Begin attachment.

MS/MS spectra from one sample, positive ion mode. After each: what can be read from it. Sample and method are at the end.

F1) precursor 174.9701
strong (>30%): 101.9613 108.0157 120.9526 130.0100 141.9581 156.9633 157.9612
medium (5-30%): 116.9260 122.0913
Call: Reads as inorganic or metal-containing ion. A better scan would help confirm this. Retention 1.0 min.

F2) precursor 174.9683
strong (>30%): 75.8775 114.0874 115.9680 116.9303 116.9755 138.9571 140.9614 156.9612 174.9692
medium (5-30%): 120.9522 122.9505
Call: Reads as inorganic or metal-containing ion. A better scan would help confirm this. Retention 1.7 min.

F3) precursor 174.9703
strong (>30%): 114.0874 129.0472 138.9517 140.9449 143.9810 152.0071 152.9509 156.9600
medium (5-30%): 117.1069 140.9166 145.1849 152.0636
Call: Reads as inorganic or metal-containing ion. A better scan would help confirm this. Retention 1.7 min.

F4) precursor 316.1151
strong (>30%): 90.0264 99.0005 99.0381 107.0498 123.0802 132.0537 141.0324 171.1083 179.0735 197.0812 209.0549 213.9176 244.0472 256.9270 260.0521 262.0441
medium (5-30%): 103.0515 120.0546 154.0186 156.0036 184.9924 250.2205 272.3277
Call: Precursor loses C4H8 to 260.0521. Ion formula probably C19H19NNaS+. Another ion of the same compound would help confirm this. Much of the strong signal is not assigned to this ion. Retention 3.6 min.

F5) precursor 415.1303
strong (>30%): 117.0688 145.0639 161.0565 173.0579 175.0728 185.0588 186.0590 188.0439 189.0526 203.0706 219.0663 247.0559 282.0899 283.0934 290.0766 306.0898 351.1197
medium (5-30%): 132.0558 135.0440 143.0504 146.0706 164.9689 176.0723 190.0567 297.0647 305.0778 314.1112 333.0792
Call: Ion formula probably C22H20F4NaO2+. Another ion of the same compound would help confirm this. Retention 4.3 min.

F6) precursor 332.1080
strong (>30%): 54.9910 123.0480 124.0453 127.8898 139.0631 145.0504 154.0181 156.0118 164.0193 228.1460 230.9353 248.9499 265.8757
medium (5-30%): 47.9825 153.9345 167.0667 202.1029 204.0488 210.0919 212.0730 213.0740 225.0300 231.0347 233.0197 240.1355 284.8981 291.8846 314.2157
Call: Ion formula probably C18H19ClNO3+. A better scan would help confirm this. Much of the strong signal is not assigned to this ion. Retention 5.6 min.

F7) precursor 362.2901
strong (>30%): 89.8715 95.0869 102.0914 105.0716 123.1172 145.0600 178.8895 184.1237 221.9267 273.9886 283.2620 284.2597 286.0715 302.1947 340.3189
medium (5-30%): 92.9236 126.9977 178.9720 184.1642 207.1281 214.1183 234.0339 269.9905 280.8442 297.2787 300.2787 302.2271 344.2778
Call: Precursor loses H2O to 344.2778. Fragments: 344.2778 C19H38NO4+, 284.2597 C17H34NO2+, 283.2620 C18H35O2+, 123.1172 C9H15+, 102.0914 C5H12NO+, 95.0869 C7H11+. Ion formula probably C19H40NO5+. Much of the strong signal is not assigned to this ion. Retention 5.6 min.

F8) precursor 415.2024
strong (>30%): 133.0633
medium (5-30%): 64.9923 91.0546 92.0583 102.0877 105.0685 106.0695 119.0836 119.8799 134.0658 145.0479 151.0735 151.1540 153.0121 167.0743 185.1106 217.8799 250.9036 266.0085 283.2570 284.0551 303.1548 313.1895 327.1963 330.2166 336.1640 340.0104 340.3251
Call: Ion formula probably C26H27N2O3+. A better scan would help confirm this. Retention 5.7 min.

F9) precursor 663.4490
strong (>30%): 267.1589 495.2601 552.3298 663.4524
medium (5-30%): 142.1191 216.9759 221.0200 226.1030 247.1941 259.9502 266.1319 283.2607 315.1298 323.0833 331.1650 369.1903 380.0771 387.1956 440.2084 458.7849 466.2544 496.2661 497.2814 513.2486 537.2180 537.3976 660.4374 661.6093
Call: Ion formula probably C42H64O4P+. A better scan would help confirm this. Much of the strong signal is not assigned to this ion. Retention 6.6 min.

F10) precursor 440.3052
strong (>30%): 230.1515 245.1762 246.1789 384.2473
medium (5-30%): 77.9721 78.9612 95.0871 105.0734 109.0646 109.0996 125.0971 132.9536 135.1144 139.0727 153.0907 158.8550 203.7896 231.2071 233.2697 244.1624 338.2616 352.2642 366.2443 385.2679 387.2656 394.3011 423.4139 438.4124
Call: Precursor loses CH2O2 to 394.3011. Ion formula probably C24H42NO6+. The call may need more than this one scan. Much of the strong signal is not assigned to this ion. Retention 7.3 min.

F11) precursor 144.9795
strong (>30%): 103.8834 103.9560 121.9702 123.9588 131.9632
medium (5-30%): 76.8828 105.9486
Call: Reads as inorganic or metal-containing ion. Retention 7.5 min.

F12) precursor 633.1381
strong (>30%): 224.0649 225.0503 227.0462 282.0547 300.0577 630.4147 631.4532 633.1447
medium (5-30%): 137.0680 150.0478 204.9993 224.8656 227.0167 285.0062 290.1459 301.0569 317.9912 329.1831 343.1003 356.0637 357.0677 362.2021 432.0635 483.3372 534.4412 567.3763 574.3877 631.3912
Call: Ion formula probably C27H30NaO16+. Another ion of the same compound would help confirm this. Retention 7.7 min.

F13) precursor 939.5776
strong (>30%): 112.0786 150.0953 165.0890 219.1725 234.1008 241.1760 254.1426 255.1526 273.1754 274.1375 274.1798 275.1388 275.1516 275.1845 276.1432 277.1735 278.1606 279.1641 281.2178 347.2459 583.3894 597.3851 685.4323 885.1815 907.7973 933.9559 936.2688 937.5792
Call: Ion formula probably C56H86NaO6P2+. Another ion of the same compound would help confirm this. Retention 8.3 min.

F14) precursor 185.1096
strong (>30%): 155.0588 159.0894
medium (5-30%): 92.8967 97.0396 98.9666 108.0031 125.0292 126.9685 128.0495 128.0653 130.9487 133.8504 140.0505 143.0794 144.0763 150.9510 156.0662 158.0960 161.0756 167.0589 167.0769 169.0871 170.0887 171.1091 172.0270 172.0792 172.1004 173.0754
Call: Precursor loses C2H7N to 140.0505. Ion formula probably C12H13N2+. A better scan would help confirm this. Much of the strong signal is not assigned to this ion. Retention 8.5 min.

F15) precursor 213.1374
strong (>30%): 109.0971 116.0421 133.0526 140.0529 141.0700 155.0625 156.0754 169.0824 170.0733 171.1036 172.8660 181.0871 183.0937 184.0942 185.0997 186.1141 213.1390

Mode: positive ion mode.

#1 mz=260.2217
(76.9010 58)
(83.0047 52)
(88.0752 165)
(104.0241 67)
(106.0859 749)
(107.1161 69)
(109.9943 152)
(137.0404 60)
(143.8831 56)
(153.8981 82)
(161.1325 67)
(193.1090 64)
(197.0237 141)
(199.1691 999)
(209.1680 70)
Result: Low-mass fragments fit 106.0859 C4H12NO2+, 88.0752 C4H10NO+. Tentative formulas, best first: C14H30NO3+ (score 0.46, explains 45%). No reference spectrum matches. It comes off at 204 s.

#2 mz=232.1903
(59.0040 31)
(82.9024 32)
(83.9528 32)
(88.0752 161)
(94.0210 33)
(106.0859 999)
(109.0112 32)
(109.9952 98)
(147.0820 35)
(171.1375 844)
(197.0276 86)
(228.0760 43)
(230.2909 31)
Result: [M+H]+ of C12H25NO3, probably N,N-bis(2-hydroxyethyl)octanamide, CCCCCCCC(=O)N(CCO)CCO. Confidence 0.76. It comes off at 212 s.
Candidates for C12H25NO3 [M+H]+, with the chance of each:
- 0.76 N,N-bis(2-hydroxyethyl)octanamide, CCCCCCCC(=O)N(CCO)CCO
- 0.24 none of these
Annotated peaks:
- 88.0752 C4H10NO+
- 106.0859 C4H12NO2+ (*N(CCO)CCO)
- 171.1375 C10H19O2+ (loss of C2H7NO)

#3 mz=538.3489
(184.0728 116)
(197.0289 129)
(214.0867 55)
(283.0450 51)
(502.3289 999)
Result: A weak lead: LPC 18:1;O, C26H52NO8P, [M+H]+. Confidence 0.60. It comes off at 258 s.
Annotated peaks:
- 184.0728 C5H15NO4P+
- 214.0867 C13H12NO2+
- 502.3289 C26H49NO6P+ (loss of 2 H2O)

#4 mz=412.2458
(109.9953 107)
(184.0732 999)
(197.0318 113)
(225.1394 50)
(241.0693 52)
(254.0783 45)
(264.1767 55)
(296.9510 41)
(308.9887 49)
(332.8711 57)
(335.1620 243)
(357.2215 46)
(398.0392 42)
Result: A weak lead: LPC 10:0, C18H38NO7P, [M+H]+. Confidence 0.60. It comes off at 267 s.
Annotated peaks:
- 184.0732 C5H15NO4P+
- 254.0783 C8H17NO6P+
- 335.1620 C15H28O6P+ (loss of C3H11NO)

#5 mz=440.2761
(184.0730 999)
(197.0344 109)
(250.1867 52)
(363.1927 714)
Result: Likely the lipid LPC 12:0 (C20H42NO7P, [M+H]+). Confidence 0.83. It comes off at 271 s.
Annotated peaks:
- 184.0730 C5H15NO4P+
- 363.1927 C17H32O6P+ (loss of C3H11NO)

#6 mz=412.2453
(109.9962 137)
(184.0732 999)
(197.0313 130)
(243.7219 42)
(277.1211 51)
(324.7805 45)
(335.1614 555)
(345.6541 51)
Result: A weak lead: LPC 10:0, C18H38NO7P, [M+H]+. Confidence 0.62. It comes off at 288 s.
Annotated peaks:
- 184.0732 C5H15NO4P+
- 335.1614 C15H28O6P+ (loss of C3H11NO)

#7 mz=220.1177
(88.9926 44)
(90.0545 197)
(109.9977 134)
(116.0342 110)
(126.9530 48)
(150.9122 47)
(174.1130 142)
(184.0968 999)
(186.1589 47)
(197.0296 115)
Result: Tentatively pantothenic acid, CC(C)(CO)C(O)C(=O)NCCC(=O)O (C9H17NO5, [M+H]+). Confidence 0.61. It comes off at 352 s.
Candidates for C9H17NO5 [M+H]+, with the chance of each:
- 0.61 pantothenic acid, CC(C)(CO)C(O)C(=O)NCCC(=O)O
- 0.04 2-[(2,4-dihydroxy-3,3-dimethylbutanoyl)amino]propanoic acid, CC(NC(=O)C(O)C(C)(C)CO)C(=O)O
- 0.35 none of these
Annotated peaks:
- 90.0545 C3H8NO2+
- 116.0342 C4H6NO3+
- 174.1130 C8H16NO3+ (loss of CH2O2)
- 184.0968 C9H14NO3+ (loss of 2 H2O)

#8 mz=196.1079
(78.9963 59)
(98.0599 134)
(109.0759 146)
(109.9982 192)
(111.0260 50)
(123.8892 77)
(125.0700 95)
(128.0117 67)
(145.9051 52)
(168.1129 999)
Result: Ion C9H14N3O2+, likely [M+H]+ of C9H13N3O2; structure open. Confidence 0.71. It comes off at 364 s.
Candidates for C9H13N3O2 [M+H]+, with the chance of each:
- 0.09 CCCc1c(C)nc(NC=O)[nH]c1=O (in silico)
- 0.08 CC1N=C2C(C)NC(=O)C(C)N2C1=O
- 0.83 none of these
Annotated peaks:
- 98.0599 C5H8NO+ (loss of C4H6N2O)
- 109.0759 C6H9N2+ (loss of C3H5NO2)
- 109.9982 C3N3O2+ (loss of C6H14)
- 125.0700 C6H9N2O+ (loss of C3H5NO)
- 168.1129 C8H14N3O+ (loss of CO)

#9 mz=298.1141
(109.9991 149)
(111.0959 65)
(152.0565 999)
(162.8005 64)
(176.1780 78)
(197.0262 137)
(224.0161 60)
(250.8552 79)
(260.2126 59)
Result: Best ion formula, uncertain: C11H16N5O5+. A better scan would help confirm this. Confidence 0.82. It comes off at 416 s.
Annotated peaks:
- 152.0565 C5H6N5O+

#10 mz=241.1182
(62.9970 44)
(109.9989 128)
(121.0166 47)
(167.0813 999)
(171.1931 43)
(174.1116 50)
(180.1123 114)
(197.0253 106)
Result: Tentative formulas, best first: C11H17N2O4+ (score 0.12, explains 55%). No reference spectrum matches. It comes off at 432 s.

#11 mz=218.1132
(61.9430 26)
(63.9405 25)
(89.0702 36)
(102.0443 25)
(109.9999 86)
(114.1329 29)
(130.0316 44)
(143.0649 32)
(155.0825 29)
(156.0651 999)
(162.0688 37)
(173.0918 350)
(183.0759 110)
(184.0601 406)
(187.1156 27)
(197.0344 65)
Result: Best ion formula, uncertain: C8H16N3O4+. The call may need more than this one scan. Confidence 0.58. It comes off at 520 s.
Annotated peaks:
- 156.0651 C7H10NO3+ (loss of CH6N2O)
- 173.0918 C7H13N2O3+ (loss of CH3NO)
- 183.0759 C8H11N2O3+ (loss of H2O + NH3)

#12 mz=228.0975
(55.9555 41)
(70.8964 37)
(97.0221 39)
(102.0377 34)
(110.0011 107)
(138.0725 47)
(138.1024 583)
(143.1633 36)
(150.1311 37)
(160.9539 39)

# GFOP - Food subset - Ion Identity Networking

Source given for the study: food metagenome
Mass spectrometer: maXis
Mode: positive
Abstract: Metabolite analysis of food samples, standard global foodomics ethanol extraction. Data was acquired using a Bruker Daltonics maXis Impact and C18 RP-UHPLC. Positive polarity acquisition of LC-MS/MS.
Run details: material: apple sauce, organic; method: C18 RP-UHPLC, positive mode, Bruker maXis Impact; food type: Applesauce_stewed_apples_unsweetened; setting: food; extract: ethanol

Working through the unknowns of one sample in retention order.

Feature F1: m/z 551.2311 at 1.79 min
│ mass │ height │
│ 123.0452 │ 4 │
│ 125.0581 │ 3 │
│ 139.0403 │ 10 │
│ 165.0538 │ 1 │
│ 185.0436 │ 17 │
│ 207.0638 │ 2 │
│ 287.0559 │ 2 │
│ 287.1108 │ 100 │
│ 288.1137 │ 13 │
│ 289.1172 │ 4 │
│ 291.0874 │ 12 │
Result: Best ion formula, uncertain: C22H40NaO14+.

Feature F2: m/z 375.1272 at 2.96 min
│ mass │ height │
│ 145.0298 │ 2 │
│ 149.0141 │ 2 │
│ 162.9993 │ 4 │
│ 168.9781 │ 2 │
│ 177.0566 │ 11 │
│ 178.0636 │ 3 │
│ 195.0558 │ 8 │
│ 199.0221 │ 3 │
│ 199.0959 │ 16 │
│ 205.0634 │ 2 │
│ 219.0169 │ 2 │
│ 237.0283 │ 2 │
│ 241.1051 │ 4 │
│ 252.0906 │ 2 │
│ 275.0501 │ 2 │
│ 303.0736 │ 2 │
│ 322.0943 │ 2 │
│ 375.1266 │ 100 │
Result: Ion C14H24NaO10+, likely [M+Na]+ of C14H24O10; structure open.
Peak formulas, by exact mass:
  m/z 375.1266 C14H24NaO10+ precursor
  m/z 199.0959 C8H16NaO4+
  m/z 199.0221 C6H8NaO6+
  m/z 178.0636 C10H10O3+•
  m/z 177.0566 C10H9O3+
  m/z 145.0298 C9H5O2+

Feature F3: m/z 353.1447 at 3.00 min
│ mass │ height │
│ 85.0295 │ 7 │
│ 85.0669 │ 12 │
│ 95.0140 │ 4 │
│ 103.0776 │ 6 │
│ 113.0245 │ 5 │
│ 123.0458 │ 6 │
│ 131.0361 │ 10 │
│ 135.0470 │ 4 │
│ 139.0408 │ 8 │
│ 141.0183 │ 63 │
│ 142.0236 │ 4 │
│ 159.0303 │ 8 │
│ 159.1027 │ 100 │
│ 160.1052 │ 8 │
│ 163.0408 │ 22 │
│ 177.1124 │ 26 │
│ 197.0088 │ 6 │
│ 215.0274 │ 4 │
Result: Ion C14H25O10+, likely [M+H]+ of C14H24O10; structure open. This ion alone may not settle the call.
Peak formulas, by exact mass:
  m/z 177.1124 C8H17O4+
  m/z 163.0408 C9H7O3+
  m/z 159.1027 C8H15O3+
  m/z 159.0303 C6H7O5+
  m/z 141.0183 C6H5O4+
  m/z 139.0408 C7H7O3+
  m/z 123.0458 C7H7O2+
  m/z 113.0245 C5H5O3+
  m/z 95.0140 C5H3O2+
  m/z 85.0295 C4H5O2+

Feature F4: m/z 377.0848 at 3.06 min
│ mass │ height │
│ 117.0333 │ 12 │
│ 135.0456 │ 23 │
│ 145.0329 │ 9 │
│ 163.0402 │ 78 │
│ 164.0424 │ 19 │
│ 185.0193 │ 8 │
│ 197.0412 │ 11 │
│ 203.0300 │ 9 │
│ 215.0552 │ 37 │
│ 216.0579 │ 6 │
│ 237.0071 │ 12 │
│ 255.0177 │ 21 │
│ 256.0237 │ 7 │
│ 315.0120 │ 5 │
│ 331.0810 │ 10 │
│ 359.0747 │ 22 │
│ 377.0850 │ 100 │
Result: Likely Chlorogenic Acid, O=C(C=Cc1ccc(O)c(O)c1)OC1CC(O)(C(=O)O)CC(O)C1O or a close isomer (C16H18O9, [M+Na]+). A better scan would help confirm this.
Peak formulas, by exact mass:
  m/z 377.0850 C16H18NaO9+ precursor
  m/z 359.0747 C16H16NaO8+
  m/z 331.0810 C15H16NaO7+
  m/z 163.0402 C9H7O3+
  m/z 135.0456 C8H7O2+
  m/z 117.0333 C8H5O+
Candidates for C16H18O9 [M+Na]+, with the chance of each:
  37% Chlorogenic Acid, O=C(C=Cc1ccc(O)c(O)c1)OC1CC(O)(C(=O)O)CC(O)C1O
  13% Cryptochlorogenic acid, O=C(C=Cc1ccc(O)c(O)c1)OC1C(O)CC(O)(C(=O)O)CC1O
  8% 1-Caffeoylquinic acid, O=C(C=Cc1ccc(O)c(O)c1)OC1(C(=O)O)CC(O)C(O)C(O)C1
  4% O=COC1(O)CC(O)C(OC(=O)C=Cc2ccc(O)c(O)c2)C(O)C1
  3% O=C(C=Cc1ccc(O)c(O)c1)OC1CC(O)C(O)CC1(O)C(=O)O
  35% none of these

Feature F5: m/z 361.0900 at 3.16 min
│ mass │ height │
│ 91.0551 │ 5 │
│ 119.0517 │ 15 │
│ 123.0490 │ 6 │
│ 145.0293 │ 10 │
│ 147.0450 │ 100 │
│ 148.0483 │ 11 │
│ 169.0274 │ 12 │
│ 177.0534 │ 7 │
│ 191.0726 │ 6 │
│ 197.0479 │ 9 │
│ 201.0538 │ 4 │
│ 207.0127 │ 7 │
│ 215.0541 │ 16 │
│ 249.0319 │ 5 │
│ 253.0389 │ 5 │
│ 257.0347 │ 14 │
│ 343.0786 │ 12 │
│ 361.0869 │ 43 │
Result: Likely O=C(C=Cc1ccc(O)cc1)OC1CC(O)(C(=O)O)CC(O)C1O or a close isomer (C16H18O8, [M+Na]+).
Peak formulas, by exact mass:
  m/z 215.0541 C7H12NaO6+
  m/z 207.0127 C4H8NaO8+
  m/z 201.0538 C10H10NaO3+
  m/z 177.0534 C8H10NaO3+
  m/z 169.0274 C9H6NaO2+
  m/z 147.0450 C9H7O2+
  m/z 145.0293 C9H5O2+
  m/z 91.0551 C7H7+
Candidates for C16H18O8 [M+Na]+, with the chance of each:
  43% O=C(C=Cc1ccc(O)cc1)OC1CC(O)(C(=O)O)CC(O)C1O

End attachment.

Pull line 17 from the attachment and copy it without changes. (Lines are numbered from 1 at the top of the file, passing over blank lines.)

Call: Precursor loses C4H8 to 260.0521. Ion formula probably C19H19NNaS+. Another ion of the same compound would help confirm this. Much of the strong signal is not assigned to this ion. Retention 3.6 min.